Socialist Refuses to Pay Poll Tax

From the New York Times:

In Jail for Flouting Poll Tax.

Special to The New York Times.

Having said in the press and elsewhere that he would not pay the dollar yearly poll tax, Louis Josephson, a Socialist agitator, was arrested by Delinquent Tax Collector J. Edwin Fell and put in jail. With costs, the claim of the city against Josephson is $2.04, but he refuses to pay it. He says the tax is unconstitutional.

I haven’t been able to find out much more about Josephson. There’s a mention of him being banned by the authorities from speaking at a labor strike in , but that’s about it.


The Vote

From the issue of The Vote:

Dr. [Winifred] Patch’s Tax Resistance.

The public examination of Dr. Patch (Women’s Freedom League) in the bankruptcy proceedings against her by the Inland Revenue Department brought together a large crowd of suffragists belonging to all suffrage societies at Bankruptcy Buildings last Tuesday morning. The officials were astonished to see women bringing in extra benches and overflowing into the solicitors’ seats and the Press pen.

The usual first item on the programme is the swearing of the alleged bankrupt. Dr. Patch was therefore invited to take the oath, but replied that that was impossible, as she could not bow to the authority of that Court; a suggestion that she should affirm instead of swearing received the same answer. The Court, being thus up against an insurmountable obstacle, waited a moment and thought it over.

Dr. Patch refused to answer any questions, “not recognising that the Court had any authority over her,” and the only information that the Court could secure was that she was determined not to pay the tax demanded, and that nothing they could do would maker her. Asked whether she quite understood the fearful consequences of persistence (imprisonment &c.), she assured the Court that she was prepared for anything that might come.

Further progress seemed difficult, and the solicitor to the Commissioners of Inland Revenue suggested that the proceedings should be adjourned sine die, but the Court preferred to adjourn the case for three weeks, making the cryptic remark that three weeks would be “quite sufficient.”

The next gathering, therefore, will be on at Bankruptcy Buildings, Carey-street. is the date of the official “Women’s Day,” and very appropriate for the next state of this protest.

Meeting at the Women’s Freedom League Headquarters.

There was a splendid gathering at the meeting at Headquarters to support the protest of Dr. Patch, and keen appreciation was expressed of her courageous stand at this time on behalf of unenfranchised women. Dr. [Elizabeth] Knight presided, and pointed out that if the Government would enfranchise women much time would be saved that is now spent in endeavours to discover facts about tax-resisters, and the country would be better administered.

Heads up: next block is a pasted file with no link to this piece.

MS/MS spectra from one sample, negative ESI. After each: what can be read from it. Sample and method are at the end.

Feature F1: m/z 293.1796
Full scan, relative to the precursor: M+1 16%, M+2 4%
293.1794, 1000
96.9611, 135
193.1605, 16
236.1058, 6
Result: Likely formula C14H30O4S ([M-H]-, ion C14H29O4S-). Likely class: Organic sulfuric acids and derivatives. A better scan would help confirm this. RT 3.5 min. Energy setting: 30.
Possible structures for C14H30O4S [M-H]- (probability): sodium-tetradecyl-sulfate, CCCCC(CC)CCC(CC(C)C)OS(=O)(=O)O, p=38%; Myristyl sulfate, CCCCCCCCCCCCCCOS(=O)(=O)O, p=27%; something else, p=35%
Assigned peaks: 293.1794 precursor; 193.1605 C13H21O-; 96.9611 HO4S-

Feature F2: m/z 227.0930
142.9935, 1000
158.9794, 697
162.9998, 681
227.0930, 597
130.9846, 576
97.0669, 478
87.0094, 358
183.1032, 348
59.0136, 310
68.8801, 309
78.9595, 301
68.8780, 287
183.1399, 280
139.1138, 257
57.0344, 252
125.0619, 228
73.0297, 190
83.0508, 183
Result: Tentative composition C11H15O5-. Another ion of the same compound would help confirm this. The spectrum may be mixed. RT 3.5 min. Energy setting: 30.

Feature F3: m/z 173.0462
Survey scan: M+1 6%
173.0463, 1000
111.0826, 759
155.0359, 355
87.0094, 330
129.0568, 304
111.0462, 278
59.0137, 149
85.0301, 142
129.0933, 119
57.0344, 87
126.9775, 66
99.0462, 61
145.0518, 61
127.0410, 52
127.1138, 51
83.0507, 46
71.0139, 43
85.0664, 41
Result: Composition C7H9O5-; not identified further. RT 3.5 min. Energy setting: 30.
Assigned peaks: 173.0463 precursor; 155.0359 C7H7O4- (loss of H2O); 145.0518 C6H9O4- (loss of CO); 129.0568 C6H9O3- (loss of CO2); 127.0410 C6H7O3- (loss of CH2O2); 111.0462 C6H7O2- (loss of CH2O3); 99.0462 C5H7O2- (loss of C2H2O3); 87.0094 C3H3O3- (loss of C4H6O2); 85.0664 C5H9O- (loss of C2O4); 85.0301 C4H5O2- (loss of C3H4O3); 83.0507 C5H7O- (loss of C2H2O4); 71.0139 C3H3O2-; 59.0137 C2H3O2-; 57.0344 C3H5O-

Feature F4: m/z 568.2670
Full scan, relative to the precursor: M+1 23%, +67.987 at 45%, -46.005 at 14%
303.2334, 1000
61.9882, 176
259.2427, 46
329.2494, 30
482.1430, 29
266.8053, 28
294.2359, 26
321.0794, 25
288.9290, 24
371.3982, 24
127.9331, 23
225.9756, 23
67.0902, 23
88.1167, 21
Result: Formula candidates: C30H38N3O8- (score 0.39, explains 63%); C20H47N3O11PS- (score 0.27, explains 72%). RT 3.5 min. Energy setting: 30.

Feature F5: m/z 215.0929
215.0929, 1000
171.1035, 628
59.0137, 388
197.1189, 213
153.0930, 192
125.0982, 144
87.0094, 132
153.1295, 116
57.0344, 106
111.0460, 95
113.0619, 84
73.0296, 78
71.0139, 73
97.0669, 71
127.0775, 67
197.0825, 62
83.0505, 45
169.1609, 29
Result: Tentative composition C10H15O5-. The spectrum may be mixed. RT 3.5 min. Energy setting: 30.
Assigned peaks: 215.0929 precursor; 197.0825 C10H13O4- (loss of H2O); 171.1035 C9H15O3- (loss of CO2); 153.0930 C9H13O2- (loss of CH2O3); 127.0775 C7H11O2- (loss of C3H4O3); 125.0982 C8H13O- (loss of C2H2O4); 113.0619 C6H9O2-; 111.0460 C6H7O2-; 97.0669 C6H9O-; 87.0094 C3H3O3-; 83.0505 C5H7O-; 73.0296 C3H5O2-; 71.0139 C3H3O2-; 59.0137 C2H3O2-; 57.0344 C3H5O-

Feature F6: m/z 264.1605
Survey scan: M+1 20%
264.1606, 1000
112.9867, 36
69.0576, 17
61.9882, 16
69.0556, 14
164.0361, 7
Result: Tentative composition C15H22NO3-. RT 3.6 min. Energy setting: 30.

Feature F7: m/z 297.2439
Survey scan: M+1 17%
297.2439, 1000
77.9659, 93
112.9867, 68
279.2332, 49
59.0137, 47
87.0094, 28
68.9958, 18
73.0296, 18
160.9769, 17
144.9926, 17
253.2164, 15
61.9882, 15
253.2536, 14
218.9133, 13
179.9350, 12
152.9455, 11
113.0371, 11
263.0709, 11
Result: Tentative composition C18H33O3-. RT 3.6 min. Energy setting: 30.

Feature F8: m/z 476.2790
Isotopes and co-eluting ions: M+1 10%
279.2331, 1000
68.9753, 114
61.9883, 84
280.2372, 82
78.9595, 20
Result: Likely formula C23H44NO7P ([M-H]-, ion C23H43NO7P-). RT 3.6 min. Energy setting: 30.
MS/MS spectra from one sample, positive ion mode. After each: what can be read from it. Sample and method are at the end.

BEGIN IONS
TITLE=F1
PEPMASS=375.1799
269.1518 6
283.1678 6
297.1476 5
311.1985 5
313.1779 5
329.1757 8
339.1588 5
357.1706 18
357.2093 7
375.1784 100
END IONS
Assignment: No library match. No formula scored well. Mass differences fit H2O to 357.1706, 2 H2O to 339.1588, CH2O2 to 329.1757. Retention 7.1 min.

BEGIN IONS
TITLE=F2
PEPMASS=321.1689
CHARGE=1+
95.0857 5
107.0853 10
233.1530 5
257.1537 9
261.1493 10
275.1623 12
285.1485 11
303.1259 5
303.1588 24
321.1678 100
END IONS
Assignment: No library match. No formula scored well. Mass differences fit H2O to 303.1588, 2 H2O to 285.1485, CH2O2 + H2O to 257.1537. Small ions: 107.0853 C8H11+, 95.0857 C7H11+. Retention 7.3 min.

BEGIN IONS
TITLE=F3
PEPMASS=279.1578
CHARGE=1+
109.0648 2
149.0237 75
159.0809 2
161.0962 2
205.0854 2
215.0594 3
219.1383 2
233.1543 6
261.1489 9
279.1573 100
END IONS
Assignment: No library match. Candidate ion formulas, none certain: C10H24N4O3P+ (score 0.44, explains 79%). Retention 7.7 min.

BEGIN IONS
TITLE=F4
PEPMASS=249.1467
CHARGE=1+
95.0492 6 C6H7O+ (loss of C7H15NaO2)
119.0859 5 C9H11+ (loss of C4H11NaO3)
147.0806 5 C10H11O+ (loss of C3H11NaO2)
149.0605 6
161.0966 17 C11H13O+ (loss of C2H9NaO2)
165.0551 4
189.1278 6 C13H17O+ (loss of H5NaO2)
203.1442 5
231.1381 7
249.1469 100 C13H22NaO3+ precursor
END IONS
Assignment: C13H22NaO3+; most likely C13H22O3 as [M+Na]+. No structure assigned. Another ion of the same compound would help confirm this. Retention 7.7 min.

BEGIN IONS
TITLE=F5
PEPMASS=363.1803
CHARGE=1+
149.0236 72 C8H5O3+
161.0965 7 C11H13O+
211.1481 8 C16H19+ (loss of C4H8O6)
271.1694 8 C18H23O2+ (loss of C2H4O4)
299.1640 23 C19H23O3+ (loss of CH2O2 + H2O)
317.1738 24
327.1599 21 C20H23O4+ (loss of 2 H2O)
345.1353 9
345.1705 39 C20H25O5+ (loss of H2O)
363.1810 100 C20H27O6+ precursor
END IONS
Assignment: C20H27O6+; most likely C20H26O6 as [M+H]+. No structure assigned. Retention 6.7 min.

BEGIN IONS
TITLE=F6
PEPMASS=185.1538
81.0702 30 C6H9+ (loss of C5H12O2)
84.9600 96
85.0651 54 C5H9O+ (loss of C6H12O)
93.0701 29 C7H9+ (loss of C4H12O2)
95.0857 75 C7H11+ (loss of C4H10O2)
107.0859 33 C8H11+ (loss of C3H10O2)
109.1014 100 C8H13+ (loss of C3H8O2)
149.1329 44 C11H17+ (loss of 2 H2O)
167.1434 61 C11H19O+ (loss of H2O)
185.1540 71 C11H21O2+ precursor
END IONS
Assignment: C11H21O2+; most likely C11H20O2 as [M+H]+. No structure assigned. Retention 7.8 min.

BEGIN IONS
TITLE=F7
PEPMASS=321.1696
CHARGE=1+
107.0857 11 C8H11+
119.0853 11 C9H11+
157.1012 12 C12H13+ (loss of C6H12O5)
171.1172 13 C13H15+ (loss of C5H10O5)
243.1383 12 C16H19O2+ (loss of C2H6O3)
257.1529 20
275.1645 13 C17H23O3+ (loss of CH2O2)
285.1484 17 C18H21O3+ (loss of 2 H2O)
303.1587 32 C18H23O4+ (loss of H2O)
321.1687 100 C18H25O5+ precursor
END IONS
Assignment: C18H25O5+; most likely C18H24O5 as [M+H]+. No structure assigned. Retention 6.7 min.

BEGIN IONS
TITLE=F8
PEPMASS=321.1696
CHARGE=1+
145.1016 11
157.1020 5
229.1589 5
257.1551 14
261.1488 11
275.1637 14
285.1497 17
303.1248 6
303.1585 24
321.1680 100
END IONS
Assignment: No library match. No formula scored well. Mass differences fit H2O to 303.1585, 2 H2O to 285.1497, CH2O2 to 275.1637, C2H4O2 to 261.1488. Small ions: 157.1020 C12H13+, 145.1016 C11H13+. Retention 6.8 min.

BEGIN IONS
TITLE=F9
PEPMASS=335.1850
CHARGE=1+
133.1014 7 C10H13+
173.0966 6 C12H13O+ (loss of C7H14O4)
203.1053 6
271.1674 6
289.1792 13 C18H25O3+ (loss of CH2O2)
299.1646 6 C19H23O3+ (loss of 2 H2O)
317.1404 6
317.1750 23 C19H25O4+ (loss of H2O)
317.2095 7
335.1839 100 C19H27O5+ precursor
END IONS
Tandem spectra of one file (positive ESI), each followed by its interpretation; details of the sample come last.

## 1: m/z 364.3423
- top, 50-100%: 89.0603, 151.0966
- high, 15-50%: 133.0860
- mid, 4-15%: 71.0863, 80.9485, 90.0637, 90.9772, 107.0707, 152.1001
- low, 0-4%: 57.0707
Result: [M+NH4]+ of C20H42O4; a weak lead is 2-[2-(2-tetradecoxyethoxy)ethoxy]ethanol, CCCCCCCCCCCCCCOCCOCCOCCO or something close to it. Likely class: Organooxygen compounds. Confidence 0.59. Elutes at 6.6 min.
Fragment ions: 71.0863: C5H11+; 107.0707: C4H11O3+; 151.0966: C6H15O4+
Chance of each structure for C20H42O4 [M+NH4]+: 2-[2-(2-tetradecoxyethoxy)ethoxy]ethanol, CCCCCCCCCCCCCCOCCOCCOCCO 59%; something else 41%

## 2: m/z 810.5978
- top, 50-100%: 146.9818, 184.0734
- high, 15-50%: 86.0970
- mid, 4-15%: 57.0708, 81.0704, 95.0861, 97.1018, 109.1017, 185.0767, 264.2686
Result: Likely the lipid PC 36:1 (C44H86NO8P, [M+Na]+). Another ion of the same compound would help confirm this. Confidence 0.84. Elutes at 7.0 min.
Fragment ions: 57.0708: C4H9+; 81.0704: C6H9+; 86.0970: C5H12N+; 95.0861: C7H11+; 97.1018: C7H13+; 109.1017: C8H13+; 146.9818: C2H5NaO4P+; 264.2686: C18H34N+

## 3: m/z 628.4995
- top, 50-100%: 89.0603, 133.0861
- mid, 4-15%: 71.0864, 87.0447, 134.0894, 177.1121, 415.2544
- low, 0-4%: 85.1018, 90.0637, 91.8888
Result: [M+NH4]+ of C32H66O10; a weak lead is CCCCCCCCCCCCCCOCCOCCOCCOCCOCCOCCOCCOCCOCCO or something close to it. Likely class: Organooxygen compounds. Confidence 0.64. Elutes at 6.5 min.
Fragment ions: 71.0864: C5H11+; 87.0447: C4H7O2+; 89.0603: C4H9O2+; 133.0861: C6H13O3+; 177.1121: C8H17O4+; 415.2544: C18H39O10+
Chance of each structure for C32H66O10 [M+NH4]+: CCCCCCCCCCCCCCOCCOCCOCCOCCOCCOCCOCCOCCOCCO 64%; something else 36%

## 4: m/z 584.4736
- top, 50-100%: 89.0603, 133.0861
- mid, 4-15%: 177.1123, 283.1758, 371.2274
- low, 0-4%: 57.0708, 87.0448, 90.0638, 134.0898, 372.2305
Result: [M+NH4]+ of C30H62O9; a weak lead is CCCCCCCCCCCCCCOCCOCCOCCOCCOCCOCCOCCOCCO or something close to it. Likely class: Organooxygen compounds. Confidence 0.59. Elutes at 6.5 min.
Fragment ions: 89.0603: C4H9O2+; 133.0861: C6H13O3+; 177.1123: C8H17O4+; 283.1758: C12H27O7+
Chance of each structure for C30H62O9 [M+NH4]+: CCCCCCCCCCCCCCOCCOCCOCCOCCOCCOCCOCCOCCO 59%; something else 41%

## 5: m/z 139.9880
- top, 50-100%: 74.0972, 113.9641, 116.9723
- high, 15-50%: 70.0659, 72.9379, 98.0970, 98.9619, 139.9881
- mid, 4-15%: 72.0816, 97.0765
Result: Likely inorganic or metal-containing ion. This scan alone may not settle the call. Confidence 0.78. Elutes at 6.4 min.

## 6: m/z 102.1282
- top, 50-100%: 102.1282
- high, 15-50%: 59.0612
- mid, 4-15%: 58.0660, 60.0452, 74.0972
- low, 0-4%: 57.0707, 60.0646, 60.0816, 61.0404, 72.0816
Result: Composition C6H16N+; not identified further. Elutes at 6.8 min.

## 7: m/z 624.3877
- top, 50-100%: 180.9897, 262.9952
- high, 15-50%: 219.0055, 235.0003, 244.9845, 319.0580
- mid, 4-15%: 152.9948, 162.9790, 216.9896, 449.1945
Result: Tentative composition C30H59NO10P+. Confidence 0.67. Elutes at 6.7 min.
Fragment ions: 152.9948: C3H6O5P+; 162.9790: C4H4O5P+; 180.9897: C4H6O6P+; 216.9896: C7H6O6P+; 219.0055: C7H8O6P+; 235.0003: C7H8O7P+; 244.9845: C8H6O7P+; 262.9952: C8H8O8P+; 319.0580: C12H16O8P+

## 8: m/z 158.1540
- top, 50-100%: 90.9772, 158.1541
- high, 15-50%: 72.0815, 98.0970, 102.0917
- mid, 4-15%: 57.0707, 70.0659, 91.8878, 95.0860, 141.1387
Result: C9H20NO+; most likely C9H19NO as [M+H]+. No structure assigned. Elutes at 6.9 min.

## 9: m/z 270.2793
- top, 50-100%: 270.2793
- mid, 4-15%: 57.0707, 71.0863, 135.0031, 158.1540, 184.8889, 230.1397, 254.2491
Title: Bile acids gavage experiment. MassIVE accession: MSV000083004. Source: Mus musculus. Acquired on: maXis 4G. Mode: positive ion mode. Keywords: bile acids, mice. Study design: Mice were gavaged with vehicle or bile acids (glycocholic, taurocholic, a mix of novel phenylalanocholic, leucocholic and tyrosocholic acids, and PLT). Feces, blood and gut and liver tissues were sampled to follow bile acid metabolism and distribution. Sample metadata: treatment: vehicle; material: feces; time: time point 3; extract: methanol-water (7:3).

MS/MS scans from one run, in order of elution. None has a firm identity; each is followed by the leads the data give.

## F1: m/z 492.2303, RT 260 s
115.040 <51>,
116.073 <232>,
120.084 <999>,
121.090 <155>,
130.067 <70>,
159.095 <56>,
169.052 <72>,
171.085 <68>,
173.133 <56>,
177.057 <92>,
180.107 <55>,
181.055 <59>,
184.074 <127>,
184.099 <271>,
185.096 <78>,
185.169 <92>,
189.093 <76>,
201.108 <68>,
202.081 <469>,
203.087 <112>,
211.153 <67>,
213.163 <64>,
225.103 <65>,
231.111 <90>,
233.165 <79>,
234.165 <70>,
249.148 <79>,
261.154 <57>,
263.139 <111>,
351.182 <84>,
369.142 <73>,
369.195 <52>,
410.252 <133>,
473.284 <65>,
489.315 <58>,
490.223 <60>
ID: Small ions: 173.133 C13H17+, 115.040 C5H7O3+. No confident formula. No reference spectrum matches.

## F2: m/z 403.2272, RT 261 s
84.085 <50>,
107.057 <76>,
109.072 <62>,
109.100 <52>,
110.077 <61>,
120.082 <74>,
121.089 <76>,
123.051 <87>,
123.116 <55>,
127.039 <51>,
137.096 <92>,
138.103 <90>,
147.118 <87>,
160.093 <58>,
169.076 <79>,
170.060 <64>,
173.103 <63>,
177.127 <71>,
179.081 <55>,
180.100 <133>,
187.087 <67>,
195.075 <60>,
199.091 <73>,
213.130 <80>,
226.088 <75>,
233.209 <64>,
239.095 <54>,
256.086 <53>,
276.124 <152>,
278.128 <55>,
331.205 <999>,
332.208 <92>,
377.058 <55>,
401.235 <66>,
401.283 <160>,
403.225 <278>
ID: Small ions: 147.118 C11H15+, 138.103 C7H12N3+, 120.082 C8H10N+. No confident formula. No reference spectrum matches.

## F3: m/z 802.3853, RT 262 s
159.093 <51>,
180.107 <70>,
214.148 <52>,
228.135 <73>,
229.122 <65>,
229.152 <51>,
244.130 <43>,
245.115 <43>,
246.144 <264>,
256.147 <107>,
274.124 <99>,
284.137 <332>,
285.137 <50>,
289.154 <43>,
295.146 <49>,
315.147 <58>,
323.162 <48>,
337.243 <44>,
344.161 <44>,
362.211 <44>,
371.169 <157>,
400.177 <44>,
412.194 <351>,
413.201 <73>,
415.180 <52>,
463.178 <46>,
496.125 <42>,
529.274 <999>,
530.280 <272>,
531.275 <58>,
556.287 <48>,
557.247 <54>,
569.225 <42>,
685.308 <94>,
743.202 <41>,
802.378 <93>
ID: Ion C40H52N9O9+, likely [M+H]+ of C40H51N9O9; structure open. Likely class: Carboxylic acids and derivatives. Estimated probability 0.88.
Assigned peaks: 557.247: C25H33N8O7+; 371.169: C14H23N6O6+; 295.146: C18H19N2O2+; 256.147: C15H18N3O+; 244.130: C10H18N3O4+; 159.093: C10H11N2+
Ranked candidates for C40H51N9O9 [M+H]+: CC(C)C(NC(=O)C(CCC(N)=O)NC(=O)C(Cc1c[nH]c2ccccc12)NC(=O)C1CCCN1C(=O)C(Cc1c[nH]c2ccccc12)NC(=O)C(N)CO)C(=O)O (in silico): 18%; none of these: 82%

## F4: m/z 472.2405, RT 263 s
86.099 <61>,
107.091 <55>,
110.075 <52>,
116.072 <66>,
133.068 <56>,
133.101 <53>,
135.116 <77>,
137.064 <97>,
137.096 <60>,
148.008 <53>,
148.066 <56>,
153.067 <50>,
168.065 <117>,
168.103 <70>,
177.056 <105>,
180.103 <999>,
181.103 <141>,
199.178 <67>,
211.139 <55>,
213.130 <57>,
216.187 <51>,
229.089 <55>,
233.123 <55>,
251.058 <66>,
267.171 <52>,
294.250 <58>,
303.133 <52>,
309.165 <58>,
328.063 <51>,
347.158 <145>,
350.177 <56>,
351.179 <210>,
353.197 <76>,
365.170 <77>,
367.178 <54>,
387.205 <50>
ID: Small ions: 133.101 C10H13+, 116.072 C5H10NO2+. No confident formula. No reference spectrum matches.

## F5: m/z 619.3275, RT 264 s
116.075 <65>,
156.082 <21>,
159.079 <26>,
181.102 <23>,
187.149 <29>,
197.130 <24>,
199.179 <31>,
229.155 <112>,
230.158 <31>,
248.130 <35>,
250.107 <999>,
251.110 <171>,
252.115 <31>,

Dr. Patch’s statement of her experiences as a tax-resister and of the steps which led to the proceedings of , aroused special interest. She declared that her action was not prompted by unpatriotic motives, as she was ready to give her utmost to the country — but of her own free will; her protest was against taxation without representation.

Mr. Pethick Laurence said that, as far as he knew, he and Dr. Patch were the only suffragists who had gone through the inconvenient form of protest of bankruptcy proceedings. It was a form which caused inconvenience to the authorities, and brough home to the public the meaning of the suffrage agitation. In an interesting survey of the situation to-day he discussed the Report of the Electoral Conference, and insisted that no franchise would be satisfactory which did not achieve equality for men and women. Even in the most remote and unlikely possibility of the votes of all men being cast on one side and of all women on the other in an important issue, it would only mean the majority rule on which the administration of the country is based.

Mrs. [Charlotte] Despard, a veteran tax-resister, said she had offered to give voluntarily the amount demanded of her by the Revenue authorities to any war charity, but her offer had not been accepted, and spoke strongly on the importance of resisting the possible conscription of voteless women. The League meant to live up to its title, and women would only be free when they stood shoulder to shoulder as equals with men in the service of humanity.

Miss [Kate] Raleigh, another tax-resister, showed how the very universe works by the power of resistance, and urged the need for continuous resistance to fictitious ideas, including man’s domination of woman. If conscription of voteless women should be attempted, sex oppression will follow.

Miss [Florence A.] Underwood, in paying tribute to Dr. Patch, as did all the speakers, made a stirring appeal to women suffragists to rally round the Flag and show Parliament, the public, and the Press that they were alive and active and meant to win their victory — the vote on equal terms with men.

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